In this week’s news affecting your wealth, the U.S economy grew 3% in the third quarter, much faster than had been expected. The consensus forecast of 59 economists, surveyed by The Wall Street Journal in early October, had been for 2.7% growth. The 3% figure is an estimate and the final number could be revised in the weeks ahead. For growth to hit 3% in the third quarter despite two severe hurricanes, the threat of a nuclear war with North Korea, and political strife in Washington, D.C. is an impressive display of the current economic momentum.
Meanwhile, the House of Representatives took a major step forward on enacting a massive $1.5 trillion tax cut, which will stimulate the already strong growth expected in 2018. The House narrowly approved a $746 billion federal budget for the government’s 2018 fiscal year, increasing the deficit by $80 billion. Approval of the budget resolution clears the path to the massive tax cut, but the details of the tax cut remained far from clear.
The proposal calls for paying for the tax cuts largely by eliminating the deduction on state and local taxes, including property taxes. The budget was narrowly passed by a 212 to 216 vote in the House on Thursday, with 20 Republicans from high tax states voting against the resolution, alongside Democrats.
More Republican lawmakers in states with high income and property taxes may defect and vote against the tax cuts unless the final legislation softens the financial blow to their constituents. High income urban and suburban communities would be hardest hit under the proposal, and it would increase deficit spending and weaken the balance sheet of the U.S. Government. Should the tax proposal be adopted, your current tax liability for 2017 could decline. This could require lastminute tax planning before the end of the year.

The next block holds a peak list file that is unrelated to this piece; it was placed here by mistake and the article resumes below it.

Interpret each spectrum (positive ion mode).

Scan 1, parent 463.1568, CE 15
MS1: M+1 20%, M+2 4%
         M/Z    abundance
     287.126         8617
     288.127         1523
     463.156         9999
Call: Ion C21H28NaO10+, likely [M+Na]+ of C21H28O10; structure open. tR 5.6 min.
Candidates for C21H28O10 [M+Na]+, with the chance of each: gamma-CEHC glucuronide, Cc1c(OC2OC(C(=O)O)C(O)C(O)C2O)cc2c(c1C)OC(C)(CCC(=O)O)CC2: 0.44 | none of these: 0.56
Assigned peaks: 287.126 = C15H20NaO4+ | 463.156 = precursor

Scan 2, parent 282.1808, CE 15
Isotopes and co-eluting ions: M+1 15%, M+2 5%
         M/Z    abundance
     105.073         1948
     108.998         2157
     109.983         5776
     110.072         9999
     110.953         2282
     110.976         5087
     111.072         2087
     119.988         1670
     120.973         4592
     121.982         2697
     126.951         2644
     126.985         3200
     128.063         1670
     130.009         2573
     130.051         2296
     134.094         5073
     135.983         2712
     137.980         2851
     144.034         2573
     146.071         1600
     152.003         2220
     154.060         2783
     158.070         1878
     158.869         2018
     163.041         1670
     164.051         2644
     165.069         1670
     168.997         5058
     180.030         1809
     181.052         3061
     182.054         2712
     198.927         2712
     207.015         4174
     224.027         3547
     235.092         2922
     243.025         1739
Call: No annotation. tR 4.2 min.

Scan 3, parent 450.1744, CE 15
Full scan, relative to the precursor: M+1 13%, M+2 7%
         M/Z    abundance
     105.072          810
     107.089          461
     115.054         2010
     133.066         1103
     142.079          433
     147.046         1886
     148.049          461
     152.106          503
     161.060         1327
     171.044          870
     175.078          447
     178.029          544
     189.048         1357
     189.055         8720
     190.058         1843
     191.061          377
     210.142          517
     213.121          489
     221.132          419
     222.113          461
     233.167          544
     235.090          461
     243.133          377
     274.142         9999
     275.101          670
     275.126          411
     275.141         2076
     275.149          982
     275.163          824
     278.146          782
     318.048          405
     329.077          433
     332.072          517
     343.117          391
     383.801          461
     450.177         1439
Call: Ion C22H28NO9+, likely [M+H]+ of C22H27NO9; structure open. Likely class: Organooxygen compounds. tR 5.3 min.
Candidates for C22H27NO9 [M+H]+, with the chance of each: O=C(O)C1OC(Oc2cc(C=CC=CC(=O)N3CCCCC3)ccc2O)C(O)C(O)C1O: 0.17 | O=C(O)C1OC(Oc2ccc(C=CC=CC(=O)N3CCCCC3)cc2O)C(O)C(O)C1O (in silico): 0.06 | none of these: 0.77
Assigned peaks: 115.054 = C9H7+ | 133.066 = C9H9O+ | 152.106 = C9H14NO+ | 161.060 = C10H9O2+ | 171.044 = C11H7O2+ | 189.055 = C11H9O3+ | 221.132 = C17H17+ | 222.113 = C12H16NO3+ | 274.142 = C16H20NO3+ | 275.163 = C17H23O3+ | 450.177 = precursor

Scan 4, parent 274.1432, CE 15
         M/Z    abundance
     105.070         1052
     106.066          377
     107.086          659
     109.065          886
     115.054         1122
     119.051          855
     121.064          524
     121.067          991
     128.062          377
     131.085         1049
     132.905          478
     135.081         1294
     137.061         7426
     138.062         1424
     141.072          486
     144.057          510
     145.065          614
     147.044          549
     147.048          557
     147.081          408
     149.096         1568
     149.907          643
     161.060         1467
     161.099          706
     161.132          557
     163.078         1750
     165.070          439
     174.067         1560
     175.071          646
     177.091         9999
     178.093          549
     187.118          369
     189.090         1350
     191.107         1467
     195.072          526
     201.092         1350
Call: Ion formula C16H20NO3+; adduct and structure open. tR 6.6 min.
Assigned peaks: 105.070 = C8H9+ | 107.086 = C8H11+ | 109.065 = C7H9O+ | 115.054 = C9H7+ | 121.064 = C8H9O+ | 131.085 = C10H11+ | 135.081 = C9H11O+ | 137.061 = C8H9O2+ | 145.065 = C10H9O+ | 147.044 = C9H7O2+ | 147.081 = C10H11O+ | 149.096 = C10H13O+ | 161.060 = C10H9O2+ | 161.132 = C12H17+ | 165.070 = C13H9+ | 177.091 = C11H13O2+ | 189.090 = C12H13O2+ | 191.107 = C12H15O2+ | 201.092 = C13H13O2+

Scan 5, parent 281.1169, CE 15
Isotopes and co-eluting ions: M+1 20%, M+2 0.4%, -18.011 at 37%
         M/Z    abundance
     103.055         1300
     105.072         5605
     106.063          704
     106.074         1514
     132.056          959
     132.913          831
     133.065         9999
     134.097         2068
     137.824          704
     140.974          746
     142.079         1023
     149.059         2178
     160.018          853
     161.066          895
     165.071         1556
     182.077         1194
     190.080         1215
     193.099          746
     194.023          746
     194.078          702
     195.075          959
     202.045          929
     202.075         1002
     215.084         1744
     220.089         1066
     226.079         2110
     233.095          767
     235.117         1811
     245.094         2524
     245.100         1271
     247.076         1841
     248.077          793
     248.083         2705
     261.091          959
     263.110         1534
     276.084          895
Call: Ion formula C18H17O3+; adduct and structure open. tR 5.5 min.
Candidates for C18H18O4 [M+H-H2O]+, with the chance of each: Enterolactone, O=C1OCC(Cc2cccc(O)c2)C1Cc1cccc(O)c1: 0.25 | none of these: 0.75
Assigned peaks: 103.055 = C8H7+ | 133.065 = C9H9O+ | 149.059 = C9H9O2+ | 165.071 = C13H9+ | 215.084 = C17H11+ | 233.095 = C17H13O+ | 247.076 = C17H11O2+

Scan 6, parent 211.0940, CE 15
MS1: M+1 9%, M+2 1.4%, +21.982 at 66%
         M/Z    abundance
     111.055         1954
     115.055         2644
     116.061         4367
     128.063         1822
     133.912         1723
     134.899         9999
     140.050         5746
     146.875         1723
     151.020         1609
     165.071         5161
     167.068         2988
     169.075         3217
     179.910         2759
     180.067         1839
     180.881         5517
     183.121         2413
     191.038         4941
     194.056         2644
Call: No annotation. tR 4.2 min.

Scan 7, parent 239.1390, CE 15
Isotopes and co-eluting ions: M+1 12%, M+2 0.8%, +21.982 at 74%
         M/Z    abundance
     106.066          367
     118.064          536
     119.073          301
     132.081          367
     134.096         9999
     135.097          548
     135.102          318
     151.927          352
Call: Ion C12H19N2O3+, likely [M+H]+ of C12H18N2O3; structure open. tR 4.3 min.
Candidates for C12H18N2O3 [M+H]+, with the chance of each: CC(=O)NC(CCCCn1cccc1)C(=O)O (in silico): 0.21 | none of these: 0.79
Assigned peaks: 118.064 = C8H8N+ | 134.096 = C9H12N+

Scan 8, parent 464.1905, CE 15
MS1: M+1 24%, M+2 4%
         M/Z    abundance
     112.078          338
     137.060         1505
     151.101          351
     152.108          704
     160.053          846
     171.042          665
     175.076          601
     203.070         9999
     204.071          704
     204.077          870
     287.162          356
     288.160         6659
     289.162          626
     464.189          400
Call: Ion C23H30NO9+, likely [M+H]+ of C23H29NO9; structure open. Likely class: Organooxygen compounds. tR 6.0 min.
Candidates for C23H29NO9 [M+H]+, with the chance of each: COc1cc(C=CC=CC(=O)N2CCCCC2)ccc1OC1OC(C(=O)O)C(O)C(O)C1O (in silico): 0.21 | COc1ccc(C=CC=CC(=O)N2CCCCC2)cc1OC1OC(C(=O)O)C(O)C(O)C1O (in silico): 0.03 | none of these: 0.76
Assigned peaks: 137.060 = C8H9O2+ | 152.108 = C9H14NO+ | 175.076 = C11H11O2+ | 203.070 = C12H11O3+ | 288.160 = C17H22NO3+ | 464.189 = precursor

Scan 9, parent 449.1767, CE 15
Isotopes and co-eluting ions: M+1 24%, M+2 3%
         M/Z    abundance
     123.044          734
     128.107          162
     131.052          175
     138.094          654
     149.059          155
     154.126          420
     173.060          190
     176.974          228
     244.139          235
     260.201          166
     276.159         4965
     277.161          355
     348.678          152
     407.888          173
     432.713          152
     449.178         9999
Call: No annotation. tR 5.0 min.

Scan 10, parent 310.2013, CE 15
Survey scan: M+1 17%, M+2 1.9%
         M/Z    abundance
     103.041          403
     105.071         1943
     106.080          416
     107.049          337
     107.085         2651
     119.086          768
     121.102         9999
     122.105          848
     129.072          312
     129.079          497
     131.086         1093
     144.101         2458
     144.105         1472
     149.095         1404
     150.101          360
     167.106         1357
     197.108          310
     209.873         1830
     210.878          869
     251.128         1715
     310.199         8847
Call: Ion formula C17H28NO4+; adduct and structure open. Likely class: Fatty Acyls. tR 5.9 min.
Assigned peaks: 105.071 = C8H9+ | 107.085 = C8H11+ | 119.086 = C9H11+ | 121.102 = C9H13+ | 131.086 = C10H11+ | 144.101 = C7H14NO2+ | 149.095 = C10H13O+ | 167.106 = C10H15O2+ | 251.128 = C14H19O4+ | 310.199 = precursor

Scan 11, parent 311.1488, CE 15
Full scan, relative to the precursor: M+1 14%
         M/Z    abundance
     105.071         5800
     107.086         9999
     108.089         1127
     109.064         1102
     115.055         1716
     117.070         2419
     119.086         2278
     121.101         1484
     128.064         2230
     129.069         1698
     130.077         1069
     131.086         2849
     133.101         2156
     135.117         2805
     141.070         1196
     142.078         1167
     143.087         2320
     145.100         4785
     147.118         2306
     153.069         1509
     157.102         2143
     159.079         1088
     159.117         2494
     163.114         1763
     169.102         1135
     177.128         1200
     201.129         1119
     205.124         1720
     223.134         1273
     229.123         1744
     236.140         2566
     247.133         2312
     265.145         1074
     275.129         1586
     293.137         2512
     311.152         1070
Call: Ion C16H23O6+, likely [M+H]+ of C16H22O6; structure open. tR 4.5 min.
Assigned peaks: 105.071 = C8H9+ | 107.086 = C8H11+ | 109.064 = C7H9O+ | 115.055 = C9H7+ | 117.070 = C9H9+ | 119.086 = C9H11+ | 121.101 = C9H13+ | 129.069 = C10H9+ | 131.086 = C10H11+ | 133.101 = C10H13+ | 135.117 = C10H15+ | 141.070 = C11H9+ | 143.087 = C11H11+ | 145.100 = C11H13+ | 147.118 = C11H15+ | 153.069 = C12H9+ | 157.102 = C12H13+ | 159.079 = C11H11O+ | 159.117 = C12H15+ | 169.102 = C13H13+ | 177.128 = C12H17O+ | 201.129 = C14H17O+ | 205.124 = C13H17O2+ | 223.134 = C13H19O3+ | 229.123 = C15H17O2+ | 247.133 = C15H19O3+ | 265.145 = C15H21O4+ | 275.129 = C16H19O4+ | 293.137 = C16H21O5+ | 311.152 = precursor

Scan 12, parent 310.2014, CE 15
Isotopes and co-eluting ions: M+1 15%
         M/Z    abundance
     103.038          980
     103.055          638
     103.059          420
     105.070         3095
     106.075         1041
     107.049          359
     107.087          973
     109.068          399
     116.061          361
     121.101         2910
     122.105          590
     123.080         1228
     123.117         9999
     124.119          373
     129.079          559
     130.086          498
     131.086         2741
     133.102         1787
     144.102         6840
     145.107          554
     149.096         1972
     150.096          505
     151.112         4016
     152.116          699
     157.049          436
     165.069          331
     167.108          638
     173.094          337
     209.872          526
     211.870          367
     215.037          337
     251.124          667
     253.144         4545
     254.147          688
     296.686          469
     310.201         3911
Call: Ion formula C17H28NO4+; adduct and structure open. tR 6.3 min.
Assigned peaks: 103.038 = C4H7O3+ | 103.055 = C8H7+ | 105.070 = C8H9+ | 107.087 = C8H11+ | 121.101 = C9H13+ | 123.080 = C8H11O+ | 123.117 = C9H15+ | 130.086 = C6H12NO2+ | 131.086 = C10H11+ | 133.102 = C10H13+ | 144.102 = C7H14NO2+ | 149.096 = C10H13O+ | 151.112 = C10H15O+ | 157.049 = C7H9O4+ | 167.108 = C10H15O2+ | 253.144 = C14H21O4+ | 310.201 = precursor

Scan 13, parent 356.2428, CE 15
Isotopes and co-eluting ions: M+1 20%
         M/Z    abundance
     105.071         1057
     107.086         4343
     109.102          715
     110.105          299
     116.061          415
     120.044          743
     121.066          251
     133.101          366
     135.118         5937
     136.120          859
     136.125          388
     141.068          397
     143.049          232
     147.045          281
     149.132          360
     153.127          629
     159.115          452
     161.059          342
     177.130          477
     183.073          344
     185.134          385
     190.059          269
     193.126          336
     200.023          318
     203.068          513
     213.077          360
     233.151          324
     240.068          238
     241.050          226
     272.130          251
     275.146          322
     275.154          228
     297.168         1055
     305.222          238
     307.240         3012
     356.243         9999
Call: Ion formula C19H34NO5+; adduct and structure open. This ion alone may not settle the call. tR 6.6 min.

Lower taxes would put more money in consumers’ hands and boost spending in the economy, and the Standard & Poor’s 500 stock index, which has been breaking records for months, ended last week at a new all time high. A correction of 10% or 15%, due to a change in sentiment or some bad unexpected world
event, is always possible. And, as the eight and a half year bull market grows older, the likelihood of a bear market a drop of 20% or more increases. However, inflation is tame, job growth has been strong, and real growth in wages and disposable personal income are at record levels.
Despite the tripling in the value of the S&P 500 since bottoming in March of 2009 and the stream of good economic news, irrational exuberance is not an issue.The average price of a stock in the S&P 500 trades at 19.9 times its trailing 12 month earnings and 17.4 times the consensus bottom up forecast for 2018 earnings, according to Wall Street analysts’ consensus estimates. Investors have not bid stock prices beyond their historical valuation range. Despite some very troubling headlines, the economy keeps surprising on the upside, and the bull market could head much higher and run much longer.